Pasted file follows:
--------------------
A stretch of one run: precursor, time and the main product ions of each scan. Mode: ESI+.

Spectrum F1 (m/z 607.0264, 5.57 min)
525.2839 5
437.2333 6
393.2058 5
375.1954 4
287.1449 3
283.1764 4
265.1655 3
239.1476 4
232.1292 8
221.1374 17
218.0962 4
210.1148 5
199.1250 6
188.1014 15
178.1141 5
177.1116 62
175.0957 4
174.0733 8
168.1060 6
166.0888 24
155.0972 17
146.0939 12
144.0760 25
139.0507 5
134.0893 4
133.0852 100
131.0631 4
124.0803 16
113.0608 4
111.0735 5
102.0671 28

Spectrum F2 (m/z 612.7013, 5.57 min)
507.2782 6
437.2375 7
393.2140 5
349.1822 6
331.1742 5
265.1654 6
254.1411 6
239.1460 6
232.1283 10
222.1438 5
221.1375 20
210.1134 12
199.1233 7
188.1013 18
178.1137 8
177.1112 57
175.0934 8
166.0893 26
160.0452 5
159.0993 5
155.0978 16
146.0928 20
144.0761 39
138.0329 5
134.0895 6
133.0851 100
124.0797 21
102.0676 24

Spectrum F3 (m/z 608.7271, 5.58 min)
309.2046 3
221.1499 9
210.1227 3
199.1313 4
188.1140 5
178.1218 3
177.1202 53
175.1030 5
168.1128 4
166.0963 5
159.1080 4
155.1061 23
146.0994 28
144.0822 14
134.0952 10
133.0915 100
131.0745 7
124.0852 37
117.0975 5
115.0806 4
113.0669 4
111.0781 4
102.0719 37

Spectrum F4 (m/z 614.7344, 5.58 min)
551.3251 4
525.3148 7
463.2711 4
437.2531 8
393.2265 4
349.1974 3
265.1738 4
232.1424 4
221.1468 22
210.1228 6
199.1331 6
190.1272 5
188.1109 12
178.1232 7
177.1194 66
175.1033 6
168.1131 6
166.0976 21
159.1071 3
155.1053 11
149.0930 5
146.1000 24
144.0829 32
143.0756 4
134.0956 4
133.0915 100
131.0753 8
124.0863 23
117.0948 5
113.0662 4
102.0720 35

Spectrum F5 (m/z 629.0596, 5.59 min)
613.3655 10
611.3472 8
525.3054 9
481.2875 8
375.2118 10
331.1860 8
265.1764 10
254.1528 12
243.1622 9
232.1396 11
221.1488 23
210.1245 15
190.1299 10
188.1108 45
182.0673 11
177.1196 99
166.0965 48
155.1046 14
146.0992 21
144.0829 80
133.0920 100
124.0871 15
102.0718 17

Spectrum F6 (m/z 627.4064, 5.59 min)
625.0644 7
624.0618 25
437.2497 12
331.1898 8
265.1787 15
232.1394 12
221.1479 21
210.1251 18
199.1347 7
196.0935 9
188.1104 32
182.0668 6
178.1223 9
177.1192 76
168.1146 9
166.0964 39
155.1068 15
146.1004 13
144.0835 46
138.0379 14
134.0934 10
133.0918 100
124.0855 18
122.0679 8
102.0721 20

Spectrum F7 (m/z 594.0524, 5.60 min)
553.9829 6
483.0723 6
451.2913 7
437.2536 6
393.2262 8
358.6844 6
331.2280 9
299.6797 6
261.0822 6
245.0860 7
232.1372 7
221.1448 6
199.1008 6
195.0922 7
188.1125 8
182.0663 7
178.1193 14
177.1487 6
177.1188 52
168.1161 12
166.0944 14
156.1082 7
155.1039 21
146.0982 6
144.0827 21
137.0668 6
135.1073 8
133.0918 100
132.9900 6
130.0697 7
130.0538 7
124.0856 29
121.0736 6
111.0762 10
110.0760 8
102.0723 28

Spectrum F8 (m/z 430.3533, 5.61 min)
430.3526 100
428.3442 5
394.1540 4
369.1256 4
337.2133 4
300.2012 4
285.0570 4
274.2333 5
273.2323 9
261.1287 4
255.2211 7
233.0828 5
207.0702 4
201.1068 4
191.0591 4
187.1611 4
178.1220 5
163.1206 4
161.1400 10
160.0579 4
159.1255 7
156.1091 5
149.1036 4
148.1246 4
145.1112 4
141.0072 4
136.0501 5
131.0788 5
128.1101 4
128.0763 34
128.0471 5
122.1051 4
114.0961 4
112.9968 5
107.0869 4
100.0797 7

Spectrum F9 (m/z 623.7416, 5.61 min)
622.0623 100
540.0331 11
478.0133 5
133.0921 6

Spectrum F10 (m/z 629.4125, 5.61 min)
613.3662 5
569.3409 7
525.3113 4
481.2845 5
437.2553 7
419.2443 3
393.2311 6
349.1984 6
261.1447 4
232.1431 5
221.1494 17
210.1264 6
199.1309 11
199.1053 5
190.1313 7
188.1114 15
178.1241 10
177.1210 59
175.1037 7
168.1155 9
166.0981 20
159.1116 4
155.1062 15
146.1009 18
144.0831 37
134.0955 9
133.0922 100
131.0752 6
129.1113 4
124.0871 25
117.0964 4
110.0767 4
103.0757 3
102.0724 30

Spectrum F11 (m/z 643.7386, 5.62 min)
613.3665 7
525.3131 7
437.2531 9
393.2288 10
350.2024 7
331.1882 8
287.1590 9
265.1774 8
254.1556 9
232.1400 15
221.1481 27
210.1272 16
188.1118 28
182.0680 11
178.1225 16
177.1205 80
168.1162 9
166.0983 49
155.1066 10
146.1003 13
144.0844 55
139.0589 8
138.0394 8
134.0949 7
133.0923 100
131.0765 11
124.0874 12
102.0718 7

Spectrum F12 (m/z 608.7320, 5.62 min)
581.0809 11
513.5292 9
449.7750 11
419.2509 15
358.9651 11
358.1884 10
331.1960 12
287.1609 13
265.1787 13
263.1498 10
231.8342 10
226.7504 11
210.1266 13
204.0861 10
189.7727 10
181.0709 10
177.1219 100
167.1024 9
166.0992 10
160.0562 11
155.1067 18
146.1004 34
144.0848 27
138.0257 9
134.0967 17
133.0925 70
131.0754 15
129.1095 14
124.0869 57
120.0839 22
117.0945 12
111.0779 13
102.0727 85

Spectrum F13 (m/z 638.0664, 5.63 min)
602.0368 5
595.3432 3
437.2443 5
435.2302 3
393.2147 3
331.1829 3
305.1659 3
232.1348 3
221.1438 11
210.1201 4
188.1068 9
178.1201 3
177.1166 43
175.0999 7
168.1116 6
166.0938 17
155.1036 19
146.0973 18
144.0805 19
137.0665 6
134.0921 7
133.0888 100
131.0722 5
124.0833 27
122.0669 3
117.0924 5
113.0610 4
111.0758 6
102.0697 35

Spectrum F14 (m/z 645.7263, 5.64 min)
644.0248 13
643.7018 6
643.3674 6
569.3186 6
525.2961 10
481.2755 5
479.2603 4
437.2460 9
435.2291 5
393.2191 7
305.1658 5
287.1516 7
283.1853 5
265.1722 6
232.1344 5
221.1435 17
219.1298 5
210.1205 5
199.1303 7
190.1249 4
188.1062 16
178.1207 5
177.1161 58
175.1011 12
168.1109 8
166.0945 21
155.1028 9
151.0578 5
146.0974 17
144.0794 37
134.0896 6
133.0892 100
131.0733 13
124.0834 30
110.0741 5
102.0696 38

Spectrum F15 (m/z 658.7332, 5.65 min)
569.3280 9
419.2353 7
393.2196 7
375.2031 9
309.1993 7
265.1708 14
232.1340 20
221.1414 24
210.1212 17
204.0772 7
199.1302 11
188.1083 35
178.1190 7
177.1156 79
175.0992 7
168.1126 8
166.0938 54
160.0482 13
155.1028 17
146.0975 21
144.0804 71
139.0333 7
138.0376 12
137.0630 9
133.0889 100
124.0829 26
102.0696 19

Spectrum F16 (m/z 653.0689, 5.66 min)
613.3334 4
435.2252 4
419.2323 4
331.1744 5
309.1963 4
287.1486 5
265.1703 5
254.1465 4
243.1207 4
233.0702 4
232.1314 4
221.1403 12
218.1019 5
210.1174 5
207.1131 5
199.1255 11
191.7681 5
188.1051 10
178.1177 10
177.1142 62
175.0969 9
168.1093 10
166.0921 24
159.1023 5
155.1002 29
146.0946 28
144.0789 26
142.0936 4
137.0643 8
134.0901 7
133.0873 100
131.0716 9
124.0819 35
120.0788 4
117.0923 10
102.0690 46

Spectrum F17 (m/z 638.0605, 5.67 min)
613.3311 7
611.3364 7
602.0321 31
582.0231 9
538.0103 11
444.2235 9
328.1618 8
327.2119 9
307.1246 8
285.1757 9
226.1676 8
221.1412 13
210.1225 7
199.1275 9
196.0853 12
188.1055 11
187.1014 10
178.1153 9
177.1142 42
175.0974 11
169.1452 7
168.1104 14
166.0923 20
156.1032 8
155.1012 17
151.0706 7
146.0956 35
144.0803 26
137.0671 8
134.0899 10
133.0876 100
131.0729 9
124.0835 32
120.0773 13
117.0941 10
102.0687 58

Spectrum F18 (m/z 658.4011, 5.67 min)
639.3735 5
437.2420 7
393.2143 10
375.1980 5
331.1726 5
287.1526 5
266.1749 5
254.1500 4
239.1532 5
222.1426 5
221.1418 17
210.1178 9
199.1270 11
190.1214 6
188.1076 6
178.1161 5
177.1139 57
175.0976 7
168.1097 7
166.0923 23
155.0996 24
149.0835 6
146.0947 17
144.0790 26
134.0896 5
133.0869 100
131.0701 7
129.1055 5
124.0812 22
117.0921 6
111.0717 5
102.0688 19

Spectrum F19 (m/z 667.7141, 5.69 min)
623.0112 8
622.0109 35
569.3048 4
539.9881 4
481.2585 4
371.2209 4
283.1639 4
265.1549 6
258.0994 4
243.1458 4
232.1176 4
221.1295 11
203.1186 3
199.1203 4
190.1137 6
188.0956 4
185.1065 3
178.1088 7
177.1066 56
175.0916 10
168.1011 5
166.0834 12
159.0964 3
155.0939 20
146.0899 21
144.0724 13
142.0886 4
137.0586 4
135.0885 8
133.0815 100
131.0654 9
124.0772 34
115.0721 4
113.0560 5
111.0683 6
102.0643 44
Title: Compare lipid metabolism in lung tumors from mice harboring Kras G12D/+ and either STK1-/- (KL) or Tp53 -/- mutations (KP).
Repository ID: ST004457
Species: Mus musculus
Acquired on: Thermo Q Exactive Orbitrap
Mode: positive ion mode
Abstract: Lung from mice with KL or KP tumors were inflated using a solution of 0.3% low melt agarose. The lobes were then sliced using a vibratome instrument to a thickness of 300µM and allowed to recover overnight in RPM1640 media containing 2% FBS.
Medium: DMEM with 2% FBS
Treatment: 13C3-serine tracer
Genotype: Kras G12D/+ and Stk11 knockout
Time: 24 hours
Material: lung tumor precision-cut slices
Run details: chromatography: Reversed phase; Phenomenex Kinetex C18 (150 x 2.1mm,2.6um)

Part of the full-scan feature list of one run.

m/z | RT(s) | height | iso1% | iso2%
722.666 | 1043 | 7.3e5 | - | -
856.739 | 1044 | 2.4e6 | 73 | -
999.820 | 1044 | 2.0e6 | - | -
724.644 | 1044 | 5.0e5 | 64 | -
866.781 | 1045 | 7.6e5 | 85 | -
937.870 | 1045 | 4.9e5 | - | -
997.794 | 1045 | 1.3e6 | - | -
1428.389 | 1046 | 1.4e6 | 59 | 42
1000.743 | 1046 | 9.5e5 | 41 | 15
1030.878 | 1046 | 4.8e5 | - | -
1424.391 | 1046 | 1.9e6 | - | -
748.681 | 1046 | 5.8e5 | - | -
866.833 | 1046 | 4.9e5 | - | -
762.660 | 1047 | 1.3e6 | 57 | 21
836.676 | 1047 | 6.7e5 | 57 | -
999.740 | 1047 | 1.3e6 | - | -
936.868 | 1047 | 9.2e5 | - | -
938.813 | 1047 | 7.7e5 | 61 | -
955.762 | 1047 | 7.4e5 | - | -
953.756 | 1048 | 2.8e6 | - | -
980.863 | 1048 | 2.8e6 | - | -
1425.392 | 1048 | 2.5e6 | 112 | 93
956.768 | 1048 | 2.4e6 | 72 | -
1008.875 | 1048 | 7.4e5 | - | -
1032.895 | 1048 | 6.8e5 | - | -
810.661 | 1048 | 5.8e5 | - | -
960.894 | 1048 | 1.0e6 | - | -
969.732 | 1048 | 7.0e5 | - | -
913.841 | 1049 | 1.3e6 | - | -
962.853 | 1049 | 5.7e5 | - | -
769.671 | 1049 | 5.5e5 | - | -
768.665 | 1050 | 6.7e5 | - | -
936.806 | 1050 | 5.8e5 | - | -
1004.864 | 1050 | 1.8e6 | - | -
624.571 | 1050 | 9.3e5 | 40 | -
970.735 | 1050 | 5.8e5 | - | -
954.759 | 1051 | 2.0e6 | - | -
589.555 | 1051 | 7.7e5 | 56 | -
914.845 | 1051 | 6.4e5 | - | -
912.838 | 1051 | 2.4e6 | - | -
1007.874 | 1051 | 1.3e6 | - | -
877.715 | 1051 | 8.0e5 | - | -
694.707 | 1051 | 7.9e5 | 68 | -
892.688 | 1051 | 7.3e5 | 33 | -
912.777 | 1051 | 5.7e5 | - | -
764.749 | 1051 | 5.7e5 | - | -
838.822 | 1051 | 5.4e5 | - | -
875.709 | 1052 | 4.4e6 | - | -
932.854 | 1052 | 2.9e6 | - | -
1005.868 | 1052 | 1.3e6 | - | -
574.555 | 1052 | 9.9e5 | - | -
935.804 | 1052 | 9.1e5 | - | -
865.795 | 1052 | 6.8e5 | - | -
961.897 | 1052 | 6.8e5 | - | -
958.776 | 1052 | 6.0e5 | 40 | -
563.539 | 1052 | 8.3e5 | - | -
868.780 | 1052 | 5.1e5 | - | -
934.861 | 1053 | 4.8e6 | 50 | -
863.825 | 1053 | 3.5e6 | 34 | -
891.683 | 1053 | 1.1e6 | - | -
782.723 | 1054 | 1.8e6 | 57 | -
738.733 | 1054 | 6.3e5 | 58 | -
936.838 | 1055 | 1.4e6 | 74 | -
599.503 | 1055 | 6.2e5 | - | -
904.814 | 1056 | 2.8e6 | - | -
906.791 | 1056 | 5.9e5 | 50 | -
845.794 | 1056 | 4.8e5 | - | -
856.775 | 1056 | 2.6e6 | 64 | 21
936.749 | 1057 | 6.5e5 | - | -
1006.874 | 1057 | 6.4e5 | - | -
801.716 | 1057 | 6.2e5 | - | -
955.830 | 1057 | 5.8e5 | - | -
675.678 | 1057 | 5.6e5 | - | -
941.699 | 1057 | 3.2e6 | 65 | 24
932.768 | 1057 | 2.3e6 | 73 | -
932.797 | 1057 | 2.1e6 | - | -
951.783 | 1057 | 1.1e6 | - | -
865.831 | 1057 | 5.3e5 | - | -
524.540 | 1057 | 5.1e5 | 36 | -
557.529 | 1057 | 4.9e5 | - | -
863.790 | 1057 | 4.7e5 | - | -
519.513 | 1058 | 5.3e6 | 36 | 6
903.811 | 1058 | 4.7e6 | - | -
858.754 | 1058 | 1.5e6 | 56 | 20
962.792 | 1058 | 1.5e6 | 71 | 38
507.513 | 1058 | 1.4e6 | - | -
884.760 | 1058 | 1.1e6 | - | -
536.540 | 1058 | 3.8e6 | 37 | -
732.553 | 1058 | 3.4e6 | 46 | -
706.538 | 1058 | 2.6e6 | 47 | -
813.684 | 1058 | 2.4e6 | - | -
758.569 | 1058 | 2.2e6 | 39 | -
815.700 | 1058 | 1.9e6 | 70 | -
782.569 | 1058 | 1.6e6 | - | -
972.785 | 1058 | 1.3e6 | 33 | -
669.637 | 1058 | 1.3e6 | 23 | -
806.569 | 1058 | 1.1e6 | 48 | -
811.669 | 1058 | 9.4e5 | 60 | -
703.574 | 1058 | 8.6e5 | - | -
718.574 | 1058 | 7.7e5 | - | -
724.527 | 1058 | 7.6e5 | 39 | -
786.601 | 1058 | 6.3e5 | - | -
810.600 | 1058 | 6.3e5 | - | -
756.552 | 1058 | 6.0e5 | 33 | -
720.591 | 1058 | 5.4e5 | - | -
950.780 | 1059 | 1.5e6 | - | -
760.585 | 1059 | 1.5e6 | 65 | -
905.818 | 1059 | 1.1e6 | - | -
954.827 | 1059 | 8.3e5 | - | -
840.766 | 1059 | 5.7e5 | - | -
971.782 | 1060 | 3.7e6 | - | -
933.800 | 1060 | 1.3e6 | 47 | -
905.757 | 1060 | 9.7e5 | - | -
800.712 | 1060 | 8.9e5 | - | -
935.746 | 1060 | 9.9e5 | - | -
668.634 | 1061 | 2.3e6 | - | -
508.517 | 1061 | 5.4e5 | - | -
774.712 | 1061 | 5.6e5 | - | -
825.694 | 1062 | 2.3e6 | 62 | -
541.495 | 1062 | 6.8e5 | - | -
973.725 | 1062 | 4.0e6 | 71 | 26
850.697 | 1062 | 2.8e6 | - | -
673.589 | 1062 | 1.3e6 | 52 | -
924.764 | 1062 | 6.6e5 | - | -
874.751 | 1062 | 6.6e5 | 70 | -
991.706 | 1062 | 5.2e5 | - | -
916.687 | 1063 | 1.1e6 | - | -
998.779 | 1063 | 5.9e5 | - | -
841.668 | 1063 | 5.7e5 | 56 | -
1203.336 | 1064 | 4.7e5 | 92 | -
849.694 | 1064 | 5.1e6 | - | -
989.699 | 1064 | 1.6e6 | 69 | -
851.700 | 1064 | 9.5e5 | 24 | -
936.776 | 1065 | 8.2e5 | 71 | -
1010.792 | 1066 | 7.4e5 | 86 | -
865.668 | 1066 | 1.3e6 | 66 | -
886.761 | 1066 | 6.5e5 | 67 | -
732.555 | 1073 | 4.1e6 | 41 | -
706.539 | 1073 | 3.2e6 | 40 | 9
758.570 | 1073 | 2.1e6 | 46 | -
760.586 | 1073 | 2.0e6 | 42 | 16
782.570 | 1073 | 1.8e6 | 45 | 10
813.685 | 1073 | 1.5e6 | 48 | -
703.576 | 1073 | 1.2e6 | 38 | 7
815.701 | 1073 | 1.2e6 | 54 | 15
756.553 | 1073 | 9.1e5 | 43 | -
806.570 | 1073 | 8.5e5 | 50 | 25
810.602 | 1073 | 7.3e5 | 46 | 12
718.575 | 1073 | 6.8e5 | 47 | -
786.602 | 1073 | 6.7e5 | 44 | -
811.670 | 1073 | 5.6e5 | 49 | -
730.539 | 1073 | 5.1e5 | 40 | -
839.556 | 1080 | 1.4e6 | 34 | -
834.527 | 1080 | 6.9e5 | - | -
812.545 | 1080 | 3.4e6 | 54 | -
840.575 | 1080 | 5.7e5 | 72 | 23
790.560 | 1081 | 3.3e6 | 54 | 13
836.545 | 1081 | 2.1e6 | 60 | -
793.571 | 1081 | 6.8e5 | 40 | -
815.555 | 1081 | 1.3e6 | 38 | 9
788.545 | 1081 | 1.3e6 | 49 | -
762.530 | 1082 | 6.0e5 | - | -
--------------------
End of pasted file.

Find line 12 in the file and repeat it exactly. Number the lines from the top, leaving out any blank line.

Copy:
221.1374 17